Perennial American Airlines leaker JonNYC flags that there are active discussions around what to do with the Airbus A321T premium configured fleet and suggests that there’s a plan to rip out the interiors and replace them with the standard domestic ‘Oasis’ offering.
The A321T offers 10 first class, 20 business class, 36 Main Cabin Extra (extra legroom coach) and 36 economy seats and is used on premium cross country routes. Moving to ‘Oasis’ would mean these planes would lose seat back television, a lot more seats would be squeezed in, and there would no longer be a lie flat business class or first class product.
I think I'm now hearing A321T will be Oasis'd, 190 seat config.
— JonNYC (@xJonNYC) November 30, 2020
To be clear, he flags this as unconfirmed so it may not come to fruition. And update an American spokesperson offers “we have no plans to modify those aircraft. We look forward to bringing them back just as they are today when the time is right.” But it it does happen this would have to mean,
- Turning Airbus A321Ts into ‘standard’ A321s
- Folding them into the rest of the narrowbody fleet
- Taking available widebody aircraft and using those for premium domestic routes
American Airlines Airbus A321T First Class
This would be a sad development. American’s Airbus A321T is ‘special’ with just 102 seats, including a true first class that’s just one seat on either side of the aisle. It was developed under legacy American Airlines management and when US Airways took over they were highly skeptical of the premium configuration. One legacy US Airways Vice President told me the configuration wouldn’t last, even before it took its first flight. However they learned pre-Covid that it was actually a smart move.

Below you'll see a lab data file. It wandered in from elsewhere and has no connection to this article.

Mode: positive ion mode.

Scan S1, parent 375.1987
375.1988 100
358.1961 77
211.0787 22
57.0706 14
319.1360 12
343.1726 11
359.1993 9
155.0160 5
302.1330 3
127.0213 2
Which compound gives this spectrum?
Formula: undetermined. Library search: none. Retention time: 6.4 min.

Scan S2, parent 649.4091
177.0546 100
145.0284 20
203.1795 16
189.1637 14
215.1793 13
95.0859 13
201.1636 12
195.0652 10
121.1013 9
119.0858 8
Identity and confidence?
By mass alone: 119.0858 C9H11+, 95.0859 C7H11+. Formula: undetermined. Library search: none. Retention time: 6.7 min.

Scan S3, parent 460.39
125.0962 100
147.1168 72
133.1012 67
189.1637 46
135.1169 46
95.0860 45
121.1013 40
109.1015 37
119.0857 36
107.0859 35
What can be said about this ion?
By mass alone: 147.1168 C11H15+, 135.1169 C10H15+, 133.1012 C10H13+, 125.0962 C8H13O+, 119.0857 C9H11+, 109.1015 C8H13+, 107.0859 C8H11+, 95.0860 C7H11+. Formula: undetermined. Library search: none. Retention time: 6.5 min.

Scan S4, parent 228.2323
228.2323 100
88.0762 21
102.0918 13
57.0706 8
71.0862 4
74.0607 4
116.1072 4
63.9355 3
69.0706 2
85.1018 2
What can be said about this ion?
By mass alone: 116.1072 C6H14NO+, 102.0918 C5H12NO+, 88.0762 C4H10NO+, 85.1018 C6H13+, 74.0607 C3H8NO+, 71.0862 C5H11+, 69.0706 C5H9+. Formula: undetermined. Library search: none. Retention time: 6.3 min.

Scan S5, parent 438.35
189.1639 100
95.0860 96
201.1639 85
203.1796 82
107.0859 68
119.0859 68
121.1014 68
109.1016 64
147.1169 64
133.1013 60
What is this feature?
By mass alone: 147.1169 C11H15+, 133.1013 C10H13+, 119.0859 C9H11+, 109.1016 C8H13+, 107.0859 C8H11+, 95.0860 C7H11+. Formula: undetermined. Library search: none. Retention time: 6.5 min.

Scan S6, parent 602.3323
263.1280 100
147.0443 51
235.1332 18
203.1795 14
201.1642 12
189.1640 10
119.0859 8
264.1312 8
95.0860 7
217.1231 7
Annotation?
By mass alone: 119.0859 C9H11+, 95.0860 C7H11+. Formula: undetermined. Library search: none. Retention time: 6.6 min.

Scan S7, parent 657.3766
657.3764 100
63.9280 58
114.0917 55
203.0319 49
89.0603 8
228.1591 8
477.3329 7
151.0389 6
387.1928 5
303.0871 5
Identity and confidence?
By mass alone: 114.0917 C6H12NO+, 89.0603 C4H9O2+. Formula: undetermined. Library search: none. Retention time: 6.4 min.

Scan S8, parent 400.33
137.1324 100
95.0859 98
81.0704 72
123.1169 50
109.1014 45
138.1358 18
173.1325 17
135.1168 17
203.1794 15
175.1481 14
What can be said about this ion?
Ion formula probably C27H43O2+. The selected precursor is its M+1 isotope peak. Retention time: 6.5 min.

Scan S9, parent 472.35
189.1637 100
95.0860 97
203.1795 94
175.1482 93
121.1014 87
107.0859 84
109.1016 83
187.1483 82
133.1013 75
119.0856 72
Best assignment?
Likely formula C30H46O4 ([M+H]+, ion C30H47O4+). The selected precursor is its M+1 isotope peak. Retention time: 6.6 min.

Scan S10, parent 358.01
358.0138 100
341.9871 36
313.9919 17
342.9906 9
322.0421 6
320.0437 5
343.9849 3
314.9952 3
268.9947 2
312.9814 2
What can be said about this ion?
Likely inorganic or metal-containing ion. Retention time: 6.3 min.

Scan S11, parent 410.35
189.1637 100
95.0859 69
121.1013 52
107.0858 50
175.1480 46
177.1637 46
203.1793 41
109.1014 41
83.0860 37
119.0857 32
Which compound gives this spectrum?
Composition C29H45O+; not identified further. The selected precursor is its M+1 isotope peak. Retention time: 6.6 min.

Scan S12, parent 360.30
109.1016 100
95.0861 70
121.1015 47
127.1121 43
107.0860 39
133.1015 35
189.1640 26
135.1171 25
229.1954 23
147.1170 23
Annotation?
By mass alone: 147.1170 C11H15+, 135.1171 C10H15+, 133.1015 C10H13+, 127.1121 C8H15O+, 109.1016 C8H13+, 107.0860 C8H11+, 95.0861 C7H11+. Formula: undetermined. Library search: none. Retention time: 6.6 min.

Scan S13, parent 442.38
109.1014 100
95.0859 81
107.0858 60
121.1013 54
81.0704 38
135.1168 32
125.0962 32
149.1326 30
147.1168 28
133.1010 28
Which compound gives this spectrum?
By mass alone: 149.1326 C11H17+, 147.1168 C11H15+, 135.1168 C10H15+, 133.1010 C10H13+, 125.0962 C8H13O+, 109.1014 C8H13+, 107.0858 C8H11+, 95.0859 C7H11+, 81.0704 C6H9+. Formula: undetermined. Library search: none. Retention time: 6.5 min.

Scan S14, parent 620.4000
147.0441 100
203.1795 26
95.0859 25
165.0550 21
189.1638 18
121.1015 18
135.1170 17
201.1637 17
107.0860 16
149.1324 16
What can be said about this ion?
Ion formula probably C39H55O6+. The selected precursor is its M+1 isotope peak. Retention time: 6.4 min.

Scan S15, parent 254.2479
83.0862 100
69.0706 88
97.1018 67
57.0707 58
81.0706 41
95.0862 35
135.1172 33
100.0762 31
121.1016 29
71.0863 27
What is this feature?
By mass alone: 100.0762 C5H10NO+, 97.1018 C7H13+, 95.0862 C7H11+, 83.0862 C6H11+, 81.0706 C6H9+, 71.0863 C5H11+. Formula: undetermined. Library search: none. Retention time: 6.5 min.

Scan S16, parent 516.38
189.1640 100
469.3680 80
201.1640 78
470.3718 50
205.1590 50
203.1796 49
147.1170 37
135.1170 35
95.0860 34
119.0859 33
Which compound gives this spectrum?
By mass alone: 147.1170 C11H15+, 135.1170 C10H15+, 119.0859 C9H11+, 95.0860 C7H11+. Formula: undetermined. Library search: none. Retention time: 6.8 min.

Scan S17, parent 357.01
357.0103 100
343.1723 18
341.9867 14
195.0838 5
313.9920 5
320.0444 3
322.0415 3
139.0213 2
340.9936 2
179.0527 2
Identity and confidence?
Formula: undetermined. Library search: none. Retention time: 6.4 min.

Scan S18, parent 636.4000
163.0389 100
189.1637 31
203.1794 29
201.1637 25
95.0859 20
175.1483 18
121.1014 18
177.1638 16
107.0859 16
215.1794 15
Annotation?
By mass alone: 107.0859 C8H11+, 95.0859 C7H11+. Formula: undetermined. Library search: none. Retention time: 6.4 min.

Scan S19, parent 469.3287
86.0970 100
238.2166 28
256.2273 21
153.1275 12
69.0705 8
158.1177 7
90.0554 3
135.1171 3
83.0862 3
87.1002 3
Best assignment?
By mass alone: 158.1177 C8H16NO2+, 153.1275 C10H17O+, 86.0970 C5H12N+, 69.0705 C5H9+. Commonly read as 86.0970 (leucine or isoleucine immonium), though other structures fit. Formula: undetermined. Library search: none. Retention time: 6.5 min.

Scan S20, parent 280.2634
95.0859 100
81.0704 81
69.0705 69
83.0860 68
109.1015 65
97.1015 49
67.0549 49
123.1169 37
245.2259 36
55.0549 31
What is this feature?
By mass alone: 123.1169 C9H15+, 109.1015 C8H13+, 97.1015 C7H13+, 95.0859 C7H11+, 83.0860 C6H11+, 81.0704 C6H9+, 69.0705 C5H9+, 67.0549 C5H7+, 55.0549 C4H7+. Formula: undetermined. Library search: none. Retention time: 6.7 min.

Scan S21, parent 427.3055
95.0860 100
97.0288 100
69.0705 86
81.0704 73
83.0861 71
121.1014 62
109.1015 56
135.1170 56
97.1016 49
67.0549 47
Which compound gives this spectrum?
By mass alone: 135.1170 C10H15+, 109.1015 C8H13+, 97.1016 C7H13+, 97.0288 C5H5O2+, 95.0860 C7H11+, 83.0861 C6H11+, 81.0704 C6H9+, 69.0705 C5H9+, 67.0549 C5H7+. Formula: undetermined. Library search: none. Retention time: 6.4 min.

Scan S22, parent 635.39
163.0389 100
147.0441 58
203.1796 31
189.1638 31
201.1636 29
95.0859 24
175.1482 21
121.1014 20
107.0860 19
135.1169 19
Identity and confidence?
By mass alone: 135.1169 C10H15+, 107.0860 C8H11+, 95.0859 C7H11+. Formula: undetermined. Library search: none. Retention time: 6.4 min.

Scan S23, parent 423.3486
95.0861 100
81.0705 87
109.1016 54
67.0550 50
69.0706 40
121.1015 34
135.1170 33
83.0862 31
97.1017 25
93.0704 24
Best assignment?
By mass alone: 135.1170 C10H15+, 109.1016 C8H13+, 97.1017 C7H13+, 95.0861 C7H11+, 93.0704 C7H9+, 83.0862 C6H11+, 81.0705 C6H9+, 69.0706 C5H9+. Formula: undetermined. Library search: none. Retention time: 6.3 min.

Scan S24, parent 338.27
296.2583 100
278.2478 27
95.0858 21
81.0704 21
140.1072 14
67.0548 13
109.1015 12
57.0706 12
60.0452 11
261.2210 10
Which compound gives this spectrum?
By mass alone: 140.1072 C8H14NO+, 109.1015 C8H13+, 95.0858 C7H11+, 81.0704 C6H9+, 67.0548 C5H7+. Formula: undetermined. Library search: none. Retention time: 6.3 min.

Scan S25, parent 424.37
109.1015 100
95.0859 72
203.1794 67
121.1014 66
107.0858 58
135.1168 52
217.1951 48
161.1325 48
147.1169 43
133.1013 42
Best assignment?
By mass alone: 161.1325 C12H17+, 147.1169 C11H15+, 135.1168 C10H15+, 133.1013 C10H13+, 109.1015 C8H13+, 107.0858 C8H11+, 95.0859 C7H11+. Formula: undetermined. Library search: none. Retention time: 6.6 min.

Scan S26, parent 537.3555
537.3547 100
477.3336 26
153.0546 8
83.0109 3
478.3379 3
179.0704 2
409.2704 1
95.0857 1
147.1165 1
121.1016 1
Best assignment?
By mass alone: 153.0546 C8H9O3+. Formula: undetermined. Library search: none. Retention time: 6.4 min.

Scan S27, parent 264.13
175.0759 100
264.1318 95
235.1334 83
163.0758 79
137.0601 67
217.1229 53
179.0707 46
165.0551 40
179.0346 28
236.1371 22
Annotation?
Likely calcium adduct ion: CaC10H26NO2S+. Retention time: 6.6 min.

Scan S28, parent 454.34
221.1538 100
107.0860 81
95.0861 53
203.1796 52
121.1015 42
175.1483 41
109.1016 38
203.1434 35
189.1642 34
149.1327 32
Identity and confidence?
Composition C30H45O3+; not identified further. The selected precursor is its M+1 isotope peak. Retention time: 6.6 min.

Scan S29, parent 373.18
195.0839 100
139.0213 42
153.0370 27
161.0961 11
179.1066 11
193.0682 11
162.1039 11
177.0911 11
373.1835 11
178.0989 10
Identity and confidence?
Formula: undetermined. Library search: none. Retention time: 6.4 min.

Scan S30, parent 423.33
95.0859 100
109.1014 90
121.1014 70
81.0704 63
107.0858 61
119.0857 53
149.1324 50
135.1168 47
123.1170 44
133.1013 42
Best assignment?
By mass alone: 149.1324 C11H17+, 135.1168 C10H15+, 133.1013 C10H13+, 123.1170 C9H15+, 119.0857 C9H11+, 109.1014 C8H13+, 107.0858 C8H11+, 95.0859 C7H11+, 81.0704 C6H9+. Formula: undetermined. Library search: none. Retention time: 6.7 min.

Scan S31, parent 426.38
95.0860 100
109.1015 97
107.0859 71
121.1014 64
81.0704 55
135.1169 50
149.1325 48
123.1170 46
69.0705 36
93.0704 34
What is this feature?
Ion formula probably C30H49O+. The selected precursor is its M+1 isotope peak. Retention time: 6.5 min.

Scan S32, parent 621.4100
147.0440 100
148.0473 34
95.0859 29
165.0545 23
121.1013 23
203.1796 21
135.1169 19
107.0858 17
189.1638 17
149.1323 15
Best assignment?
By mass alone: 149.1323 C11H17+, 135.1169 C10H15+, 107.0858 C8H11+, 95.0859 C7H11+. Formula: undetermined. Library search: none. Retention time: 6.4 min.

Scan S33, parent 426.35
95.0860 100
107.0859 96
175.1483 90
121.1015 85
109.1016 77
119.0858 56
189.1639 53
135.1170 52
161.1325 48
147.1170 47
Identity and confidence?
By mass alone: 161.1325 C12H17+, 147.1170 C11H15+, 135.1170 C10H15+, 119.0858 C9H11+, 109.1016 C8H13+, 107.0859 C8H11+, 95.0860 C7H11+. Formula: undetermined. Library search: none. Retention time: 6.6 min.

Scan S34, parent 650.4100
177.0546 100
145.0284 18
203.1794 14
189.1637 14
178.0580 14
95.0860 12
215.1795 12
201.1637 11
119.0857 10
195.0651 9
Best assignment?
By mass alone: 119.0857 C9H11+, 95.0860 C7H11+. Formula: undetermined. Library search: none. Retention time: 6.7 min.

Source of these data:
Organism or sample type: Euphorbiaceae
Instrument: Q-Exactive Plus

American Airlines Airbus A321T Business Class
For several years American Airlines has been on a quest for ‘simplification’ or more standardization, from fewer subfleets to fewer customized meals for specific routes. This would aid in reducing the number of subfleets they operate.
And they have plenty of widebodies available, with less international flying than ever before. Moreover most of passenger demand today is lowest-fare coach, rather than premium heavy business travel. It wouldn’t surprise me if American saw demand being far more at the back of the plane than the front. American’s Boeing 777-200s and Boeing 787s skew heavy on coach, light on business class while the A321T requires premium demand. Their 787-8s have just 20 business class seats out of 234 total seats.
Using widebodies for routes like New York – Los Angeles and San Francisco still gives the airline a lie flat business class seat. It also gives them a premium economy to sell. There’s no separate first class, and that’s fed much of access to Flagship First Dining facilities at both New York JFK and San Francisco.
American Airlines Boeing 787-9 ‘Super Diamond’ Business Class
Another option once American receives their Airbus A321XLR, expected to operate short transatlantics with a lie flat business class, could run on these routes.
What happens to those is an open question, whether American re-opens them and if so whether they focus more on monetizing access on a per-trip basis rather than bundling them with ‘Flagship First’ tickets.
Before Covid-19 the airline planned only to spruce up the cabin and replace worn items not offer an improved product. Now it looks like the true premium configuration subfleet’s days may be numbered.